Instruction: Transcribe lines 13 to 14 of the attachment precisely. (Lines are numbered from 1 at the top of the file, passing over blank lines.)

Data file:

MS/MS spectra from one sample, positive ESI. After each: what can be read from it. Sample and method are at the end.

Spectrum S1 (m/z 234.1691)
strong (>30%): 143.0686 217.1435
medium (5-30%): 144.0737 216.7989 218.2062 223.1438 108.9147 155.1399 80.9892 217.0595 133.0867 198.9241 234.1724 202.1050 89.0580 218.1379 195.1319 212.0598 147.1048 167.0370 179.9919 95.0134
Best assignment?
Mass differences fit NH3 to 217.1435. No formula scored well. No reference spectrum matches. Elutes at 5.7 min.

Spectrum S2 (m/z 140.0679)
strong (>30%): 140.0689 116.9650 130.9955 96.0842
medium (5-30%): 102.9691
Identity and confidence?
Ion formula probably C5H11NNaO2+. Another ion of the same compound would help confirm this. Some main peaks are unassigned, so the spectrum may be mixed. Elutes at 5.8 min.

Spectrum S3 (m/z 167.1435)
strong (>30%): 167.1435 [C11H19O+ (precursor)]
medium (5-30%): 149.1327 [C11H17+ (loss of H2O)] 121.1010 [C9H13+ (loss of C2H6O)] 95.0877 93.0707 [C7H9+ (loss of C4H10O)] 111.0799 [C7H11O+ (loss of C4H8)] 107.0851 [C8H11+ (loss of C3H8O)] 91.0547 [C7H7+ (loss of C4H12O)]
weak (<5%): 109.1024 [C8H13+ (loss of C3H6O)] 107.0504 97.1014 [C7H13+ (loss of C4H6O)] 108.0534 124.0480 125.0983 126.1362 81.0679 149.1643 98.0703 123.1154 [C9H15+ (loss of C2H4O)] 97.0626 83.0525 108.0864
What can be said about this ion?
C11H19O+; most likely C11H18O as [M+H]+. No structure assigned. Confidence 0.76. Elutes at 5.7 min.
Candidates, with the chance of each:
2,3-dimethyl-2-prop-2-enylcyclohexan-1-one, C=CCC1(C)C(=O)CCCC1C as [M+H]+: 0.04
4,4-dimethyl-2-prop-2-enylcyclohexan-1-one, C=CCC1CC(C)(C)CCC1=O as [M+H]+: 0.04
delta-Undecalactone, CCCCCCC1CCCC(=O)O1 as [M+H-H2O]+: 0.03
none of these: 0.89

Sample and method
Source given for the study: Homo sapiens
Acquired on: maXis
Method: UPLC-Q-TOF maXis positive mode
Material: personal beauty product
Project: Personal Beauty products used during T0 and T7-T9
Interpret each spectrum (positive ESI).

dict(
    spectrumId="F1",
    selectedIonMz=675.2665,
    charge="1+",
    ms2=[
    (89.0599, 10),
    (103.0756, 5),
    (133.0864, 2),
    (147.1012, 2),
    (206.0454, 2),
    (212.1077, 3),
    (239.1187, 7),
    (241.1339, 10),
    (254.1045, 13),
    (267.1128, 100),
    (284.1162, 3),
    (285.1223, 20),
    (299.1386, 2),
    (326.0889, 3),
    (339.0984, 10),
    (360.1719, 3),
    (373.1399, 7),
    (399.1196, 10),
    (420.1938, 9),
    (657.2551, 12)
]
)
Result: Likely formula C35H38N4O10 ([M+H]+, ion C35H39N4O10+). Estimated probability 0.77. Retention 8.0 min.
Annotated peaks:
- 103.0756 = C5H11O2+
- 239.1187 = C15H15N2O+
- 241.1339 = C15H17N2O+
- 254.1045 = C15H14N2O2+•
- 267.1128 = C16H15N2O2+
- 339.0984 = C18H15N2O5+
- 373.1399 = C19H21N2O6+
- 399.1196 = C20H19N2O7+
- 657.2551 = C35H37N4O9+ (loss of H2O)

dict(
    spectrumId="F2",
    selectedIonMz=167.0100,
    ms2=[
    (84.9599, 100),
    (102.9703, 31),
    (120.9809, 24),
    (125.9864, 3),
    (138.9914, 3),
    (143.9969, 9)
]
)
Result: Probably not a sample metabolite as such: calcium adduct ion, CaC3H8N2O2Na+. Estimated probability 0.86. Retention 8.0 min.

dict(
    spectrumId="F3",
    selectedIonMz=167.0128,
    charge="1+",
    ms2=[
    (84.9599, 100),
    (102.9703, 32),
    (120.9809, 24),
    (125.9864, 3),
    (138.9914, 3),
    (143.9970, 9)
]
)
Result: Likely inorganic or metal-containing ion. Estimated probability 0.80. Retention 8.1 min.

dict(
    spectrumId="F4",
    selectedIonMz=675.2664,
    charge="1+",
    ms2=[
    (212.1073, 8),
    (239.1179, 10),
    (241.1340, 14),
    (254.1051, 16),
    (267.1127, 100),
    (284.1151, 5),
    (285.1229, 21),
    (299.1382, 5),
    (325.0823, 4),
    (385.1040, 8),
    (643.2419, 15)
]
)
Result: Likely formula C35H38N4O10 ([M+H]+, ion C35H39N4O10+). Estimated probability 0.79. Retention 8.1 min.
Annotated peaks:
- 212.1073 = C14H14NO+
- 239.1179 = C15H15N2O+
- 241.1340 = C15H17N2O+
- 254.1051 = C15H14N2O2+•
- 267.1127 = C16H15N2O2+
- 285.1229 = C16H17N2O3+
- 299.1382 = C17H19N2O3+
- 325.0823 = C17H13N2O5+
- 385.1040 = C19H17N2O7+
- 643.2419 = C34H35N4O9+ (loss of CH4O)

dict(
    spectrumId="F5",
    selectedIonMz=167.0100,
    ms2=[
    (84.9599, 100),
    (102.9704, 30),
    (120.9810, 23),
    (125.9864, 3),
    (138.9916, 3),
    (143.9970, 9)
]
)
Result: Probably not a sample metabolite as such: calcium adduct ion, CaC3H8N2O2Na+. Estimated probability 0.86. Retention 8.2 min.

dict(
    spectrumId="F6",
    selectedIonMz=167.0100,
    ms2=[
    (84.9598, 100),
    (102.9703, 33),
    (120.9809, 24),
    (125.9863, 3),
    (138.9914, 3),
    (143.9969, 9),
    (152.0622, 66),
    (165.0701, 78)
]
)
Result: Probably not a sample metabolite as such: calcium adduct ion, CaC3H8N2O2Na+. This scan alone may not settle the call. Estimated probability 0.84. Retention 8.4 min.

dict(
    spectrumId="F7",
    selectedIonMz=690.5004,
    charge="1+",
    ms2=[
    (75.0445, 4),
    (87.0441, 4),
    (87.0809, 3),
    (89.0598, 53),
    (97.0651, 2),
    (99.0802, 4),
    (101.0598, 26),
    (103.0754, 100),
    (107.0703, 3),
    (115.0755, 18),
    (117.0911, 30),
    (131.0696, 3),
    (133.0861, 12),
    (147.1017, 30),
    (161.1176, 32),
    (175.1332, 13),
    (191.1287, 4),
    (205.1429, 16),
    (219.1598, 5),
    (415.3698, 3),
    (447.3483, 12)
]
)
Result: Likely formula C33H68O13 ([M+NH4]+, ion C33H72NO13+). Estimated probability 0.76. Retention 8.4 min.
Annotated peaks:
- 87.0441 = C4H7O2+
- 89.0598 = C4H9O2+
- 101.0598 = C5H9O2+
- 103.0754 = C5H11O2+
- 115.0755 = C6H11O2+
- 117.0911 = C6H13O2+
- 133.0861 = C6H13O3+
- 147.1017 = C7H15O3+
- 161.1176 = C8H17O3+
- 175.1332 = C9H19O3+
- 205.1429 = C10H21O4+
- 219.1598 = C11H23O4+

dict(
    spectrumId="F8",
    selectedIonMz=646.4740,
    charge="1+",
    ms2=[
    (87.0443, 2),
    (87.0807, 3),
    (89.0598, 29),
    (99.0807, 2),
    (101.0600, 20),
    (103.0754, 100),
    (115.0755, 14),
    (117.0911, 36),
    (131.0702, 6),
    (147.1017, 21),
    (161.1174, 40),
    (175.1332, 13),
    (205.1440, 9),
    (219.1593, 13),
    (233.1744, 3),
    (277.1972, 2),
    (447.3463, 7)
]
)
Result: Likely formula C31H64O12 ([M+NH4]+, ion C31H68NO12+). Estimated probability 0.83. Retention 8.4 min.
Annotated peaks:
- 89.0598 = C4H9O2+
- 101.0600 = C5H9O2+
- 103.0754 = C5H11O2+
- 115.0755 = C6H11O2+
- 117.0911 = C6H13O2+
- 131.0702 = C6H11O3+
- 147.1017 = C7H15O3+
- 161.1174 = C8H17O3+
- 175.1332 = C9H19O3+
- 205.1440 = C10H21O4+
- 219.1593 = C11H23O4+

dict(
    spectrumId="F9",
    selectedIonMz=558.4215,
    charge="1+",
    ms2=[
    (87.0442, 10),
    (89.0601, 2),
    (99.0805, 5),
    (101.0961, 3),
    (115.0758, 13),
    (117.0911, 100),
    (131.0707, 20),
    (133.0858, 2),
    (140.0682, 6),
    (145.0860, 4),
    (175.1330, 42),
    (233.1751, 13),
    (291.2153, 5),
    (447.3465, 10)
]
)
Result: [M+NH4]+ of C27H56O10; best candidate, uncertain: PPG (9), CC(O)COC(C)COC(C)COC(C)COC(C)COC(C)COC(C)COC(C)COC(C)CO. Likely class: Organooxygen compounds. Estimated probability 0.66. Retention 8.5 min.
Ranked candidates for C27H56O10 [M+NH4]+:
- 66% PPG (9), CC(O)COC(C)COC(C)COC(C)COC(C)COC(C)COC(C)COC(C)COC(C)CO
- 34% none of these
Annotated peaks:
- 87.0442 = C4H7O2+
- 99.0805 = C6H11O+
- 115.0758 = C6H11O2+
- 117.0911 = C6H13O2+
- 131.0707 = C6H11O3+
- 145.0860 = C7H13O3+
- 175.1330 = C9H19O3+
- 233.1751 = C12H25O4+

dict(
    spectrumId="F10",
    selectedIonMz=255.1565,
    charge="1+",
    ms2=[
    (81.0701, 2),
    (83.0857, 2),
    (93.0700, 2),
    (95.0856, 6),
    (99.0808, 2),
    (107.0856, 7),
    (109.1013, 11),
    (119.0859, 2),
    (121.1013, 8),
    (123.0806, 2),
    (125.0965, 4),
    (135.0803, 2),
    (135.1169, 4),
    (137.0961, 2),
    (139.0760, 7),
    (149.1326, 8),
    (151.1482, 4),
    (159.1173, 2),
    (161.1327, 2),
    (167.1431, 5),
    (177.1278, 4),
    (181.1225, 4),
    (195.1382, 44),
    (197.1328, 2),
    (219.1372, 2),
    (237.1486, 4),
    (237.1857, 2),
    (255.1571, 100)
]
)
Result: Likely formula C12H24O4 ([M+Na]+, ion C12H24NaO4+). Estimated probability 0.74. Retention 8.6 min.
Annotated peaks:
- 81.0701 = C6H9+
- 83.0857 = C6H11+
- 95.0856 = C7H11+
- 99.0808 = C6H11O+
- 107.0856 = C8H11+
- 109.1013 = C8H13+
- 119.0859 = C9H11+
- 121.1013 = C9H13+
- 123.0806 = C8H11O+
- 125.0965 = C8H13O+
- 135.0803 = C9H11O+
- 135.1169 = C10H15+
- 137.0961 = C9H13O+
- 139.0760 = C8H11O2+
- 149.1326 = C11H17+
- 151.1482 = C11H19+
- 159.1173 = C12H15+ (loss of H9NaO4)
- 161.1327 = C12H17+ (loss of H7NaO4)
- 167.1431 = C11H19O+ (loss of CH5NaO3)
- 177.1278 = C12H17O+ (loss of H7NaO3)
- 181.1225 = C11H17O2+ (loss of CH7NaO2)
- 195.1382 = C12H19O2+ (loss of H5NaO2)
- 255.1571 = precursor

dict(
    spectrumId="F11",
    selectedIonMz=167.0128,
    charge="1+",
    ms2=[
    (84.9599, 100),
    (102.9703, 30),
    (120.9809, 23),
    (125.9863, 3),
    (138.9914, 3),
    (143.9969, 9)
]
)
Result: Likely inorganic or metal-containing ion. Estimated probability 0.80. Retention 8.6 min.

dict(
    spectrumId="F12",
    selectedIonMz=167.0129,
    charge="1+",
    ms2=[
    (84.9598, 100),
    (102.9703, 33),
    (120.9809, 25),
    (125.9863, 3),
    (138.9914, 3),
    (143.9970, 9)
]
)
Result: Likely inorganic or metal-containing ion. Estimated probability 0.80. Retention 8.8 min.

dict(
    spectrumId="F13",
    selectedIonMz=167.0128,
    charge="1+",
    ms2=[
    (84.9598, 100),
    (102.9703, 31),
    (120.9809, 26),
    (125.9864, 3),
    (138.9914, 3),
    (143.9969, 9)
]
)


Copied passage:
strong (>30%): 167.1435 [C11H19O+ (precursor)]
medium (5-30%): 149.1327 [C11H17+ (loss of H2O)] 121.1010 [C9H13+ (loss of C2H6O)] 95.0877 93.0707 [C7H9+ (loss of C4H10O)] 111.0799 [C7H11O+ (loss of C4H8)] 107.0851 [C8H11+ (loss of C3H8O)] 91.0547 [C7H7+ (loss of C4H12O)]